ILNews

EnerDel parent facing shareholder legal battle

IBJ Staff
October 19, 2011
Back to TopCommentsE-mailPrintBookmark and Share

A federal judge in New York as early as this week could chose a lead plaintiff from among at least three lawsuits accusing the parent of Indianapolis-based advanced-battery maker EnerDel of misleading investors about its financial condition.

Investors began filing the suits in August, days after New York-based Ener1 said it would restate earnings for 2010 and for the first quarter of this year.

Ener1’s 2010 financial loss of $69 million eventually was restated to a loss of $165 million.

The restatement stemmed from write-downs in the company’s investment in Norwegian electric car maker Think, which was behind in payments to Ener1 for batteries.

Think, which assembles cars in Elkhart, filed for bankruptcy this summer. It has since been been acquired by investment group led by Russian entrepreneur Boris Zingarevich, who also is a major investor in Ener1.

Smaller investors who filed suit since August allege that Ener1 made false and misleading statements about Think’s true condition and failed to make timely impairment to the value of its Think investment.

Ener1’s shares have tumbled from more than $4 a share in January, when Vice President Joe Biden visited EnerDel’s Greenfield battery plant, to about 27 cents per share in recent days. The company expressed concerns about its ability to stay afloat in regulatory documents filed in August.

According to federal court records, the largest group of investors filing suit appears to have lost an aggregate $379,891.

Proving “loss causation” in such lawsuits can be a challenge. Courts have raised the burden of proof for plaintiffs to show a misstatement caused them financial loss.

“You have to prove the information was material and that the information that was missing caused the loss,” said Irwin Levin, a partner of Indianapolis law firm Cohen & Malad, which has successfully prevailed in such suits over the years.

Ener1’s Indianapolis-area operations at the beginning of the year employed about 350 people. Company officials declined to comment on the recent lawsuits, saying they are in a quiet period amid the earnings-restatement process.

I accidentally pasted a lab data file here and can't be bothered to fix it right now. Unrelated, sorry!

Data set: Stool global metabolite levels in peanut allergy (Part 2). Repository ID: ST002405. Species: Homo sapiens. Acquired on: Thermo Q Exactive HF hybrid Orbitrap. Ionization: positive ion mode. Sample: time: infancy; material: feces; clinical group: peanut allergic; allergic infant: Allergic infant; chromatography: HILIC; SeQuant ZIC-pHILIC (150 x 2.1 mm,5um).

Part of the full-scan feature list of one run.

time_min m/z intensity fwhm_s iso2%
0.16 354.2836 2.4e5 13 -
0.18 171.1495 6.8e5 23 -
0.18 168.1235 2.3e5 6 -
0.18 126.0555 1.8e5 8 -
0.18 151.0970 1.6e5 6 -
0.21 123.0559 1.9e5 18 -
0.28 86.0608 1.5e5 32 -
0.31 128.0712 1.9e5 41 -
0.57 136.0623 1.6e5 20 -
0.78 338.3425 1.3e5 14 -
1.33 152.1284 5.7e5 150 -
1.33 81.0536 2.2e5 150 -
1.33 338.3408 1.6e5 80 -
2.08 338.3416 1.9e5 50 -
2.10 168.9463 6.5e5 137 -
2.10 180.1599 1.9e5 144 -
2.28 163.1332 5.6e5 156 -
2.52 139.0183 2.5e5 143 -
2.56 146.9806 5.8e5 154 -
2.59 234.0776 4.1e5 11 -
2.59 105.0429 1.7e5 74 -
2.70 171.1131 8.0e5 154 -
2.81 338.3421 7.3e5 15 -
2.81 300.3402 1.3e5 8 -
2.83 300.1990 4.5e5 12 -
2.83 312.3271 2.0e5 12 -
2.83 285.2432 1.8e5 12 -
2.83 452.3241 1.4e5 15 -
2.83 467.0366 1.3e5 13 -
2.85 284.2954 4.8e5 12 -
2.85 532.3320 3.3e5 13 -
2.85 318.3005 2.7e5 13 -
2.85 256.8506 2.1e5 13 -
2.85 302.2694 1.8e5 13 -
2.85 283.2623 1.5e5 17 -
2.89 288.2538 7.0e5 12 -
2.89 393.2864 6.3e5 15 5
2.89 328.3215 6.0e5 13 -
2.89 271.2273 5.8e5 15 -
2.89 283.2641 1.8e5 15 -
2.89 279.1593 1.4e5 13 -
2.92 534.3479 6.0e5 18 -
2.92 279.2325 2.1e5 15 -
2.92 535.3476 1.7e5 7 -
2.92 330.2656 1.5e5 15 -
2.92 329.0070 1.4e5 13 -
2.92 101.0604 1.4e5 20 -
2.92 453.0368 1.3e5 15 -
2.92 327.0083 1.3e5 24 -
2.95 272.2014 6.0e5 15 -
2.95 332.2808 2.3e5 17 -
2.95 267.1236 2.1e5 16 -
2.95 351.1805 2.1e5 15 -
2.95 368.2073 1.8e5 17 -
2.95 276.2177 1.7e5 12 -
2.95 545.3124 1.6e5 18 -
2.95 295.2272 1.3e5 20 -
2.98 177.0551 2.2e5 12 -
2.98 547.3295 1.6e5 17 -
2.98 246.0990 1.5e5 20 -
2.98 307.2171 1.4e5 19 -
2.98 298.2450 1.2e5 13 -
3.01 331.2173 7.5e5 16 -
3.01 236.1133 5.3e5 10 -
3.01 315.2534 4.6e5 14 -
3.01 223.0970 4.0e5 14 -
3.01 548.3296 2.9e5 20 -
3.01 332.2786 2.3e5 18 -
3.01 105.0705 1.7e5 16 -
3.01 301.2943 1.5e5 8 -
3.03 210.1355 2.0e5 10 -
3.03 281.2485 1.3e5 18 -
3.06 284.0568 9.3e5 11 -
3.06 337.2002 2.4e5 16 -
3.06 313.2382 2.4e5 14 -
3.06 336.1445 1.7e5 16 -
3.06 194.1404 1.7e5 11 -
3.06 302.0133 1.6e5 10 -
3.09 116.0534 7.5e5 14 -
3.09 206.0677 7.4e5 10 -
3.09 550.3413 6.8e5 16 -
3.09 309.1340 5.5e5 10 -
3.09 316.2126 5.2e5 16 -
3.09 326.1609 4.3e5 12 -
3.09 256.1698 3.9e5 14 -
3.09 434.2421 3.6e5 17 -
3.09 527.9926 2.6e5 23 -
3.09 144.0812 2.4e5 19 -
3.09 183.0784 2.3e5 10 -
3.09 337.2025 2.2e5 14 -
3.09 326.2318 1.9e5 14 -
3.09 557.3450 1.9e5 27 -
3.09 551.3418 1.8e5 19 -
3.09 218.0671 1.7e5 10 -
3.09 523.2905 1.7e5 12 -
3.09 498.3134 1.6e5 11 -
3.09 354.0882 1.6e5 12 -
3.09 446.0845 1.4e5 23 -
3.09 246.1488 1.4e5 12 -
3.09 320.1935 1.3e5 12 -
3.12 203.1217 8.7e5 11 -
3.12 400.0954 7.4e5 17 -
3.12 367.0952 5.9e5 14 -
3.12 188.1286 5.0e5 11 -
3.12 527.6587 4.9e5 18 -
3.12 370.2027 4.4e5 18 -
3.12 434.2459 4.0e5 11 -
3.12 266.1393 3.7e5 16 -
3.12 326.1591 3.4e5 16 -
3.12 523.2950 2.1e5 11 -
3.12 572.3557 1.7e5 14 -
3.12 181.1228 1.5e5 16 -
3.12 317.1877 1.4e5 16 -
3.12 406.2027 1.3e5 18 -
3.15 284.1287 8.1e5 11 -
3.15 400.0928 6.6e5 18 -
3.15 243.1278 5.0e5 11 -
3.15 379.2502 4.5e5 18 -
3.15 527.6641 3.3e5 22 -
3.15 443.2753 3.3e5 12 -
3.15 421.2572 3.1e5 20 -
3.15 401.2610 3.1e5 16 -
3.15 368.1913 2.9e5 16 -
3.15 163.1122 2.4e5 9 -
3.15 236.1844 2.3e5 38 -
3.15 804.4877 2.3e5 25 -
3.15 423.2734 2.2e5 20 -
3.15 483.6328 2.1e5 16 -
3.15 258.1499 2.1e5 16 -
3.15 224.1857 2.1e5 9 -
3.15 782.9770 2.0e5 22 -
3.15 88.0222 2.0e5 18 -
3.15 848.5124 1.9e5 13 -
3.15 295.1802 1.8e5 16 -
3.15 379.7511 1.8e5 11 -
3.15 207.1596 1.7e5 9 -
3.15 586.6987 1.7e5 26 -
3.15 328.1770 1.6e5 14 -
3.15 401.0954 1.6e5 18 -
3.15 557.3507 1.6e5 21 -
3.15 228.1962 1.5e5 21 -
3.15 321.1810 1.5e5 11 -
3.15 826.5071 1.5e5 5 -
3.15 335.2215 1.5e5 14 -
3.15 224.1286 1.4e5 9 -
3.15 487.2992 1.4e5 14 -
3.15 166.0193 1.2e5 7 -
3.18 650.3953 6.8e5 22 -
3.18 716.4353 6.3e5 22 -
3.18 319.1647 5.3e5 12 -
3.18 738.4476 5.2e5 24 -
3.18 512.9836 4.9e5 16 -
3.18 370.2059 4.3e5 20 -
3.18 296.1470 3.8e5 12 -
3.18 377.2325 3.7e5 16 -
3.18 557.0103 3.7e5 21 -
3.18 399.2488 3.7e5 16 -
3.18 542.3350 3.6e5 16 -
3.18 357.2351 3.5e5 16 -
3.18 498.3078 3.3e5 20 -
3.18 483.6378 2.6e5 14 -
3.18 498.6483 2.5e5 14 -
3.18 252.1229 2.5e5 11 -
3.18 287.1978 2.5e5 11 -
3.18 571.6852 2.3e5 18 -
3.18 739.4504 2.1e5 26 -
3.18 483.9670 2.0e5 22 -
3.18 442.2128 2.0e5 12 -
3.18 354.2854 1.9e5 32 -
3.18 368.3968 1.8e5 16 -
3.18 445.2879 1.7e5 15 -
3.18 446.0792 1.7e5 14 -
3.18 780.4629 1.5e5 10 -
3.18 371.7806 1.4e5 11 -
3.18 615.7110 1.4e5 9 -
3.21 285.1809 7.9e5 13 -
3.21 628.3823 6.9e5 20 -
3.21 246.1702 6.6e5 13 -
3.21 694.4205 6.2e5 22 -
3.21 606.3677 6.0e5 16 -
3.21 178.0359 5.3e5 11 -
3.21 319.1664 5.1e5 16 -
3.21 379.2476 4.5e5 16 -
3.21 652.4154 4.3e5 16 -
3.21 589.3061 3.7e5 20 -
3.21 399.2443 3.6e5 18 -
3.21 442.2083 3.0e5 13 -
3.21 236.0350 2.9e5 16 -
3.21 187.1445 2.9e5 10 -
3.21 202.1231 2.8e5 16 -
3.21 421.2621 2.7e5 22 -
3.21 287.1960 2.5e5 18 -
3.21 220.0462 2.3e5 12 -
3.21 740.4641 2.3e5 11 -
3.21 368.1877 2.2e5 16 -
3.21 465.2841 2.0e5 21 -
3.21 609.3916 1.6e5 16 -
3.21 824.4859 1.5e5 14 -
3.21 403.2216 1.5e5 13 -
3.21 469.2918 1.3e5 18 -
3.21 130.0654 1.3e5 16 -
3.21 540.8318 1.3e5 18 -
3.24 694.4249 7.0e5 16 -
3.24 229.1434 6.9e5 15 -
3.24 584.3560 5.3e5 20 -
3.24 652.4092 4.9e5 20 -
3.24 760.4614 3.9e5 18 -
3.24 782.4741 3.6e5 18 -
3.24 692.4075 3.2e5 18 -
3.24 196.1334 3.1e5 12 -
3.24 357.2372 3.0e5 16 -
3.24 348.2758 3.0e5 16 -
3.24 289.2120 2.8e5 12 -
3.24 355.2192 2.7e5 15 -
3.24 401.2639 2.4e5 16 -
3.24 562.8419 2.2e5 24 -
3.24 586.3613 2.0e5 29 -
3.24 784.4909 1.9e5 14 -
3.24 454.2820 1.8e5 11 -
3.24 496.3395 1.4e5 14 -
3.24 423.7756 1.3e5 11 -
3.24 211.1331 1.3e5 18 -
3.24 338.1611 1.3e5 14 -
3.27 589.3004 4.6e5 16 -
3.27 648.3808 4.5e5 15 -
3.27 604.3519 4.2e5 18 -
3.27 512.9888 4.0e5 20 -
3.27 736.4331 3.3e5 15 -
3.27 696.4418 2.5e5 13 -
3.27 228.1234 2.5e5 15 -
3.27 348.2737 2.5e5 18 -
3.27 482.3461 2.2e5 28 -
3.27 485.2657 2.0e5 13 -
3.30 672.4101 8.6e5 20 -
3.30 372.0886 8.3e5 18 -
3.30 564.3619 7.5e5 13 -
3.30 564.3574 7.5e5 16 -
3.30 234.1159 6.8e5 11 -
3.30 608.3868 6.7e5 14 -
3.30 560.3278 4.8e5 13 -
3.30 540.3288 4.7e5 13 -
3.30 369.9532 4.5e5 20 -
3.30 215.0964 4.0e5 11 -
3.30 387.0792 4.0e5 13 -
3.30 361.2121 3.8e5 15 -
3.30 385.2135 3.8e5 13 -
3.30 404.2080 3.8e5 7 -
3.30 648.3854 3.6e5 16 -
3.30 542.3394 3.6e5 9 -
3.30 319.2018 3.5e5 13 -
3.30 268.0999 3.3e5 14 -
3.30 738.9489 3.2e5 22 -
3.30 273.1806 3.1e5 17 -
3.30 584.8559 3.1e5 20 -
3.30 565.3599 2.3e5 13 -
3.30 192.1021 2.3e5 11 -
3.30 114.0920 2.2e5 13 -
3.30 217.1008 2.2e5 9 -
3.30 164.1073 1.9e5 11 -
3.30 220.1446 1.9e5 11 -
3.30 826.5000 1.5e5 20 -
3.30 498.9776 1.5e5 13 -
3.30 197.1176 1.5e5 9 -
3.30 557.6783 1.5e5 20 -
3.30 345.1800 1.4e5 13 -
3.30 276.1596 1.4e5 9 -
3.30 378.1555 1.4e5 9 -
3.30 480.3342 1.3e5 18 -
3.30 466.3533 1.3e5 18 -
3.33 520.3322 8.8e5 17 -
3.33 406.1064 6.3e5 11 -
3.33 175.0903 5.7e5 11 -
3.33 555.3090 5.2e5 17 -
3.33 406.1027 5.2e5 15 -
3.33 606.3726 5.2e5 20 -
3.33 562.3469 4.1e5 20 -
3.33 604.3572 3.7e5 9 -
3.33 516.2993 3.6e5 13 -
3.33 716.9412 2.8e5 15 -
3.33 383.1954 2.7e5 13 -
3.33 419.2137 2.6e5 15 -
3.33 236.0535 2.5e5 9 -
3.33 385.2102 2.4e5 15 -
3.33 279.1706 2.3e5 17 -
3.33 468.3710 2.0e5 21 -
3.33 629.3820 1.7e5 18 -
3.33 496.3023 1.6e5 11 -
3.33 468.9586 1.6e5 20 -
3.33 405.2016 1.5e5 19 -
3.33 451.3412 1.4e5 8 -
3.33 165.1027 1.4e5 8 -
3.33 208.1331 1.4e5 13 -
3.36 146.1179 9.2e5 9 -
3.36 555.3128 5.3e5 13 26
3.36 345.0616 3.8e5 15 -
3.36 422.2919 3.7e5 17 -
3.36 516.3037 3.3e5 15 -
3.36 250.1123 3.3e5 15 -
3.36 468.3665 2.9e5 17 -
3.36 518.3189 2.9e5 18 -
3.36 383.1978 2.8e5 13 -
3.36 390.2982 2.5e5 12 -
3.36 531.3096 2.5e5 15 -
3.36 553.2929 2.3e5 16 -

The Indiana operations produce lithium-ion batteries used for hybrid cars — mostly the Think — and for power-grid storage. Ener1 also has struck preliminary agreements to supply batteries for electric cars in China, and is slated to provide batteries for a Volvo hybrid station wagon.

The company applied for $290 million in federal loan guarantees and is awaiting word on approval. It previously received a $118.5 million U.S. Department of Energy grant.

This story originally ran in the Oct. 18, 2011, IBJ Daily, a sister publication of Indiana Lawyer.
 
 

ADVERTISEMENT

Post a comment to this story

COMMENTS POLICY
We reserve the right to remove any post that we feel is obscene, profane, vulgar, racist, sexually explicit, abusive, or hateful.
 
You are legally responsible for what you post and your anonymity is not guaranteed.
 
Posts that insult, defame, threaten, harass or abuse other readers or people mentioned in Indiana Lawyer editorial content are also subject to removal. Please respect the privacy of individuals and refrain from posting personal information.
 
No solicitations, spamming or advertisements are allowed. Readers may post links to other informational websites that are relevant to the topic at hand, but please do not link to objectionable material.
 
We may remove messages that are unrelated to the topic, encourage illegal activity, use all capital letters or are unreadable.
 

Messages that are flagged by readers as objectionable will be reviewed and may or may not be removed. Please do not flag a post simply because you disagree with it.

Sponsored by

facebook - twitter on Facebook & Twitter

Indiana State Bar Association

Indianapolis Bar Association

Evansville Bar Association

Allen County Bar Association

Indiana Lawyer on Facebook

facebook
ADVERTISEMENT
Subscribe to Indiana Lawyer
  1. Future generations will be amazed that we prosecuted people for possessing a harmless plant. The New York Times came out in favor of legalization in Saturday's edition of the newspaper.

  2. Well, maybe it's because they are unelected, and, they have a tendency to strike down laws by elected officials from all over the country. When you have been taught that "Democracy" is something almost sacred, then, you will have a tendency to frown on such imperious conduct. Lawyers get acculturated in law school into thinking that this is the very essence of high minded government, but to people who are more heavily than King George ever did, they may not like it. Thanks for the information.

  3. I pd for a bankruptcy years ago with Mr Stiles and just this week received a garnishment from my pay! He never filed it even though he told me he would! Don't let this guy practice law ever again!!!

  4. Excellent initiative on the part of the AG. Thankfully someone takes action against predators taking advantage of people who have already been through the wringer. Well done!

  5. Conour will never turn these funds over to his defrauded clients. He tearfully told the court, and his daughters dutifully pledged in interviews, that his first priority is to repay every dime of the money he stole from his clients. Judge Young bought it, much to the chagrin of Conour’s victims. Why would Conour need the $2,262 anyway? Taxpayers are now supporting him, paying for his housing, utilities, food, healthcare, and clothing. If Conour puts the money anywhere but in the restitution fund, he’s proved, once again, what a con artist he continues to be and that he has never had any intention of repaying his clients. Judge Young will be proven wrong... again; Conour has no remorse and the Judge is one of the many conned.

ADVERTISEMENT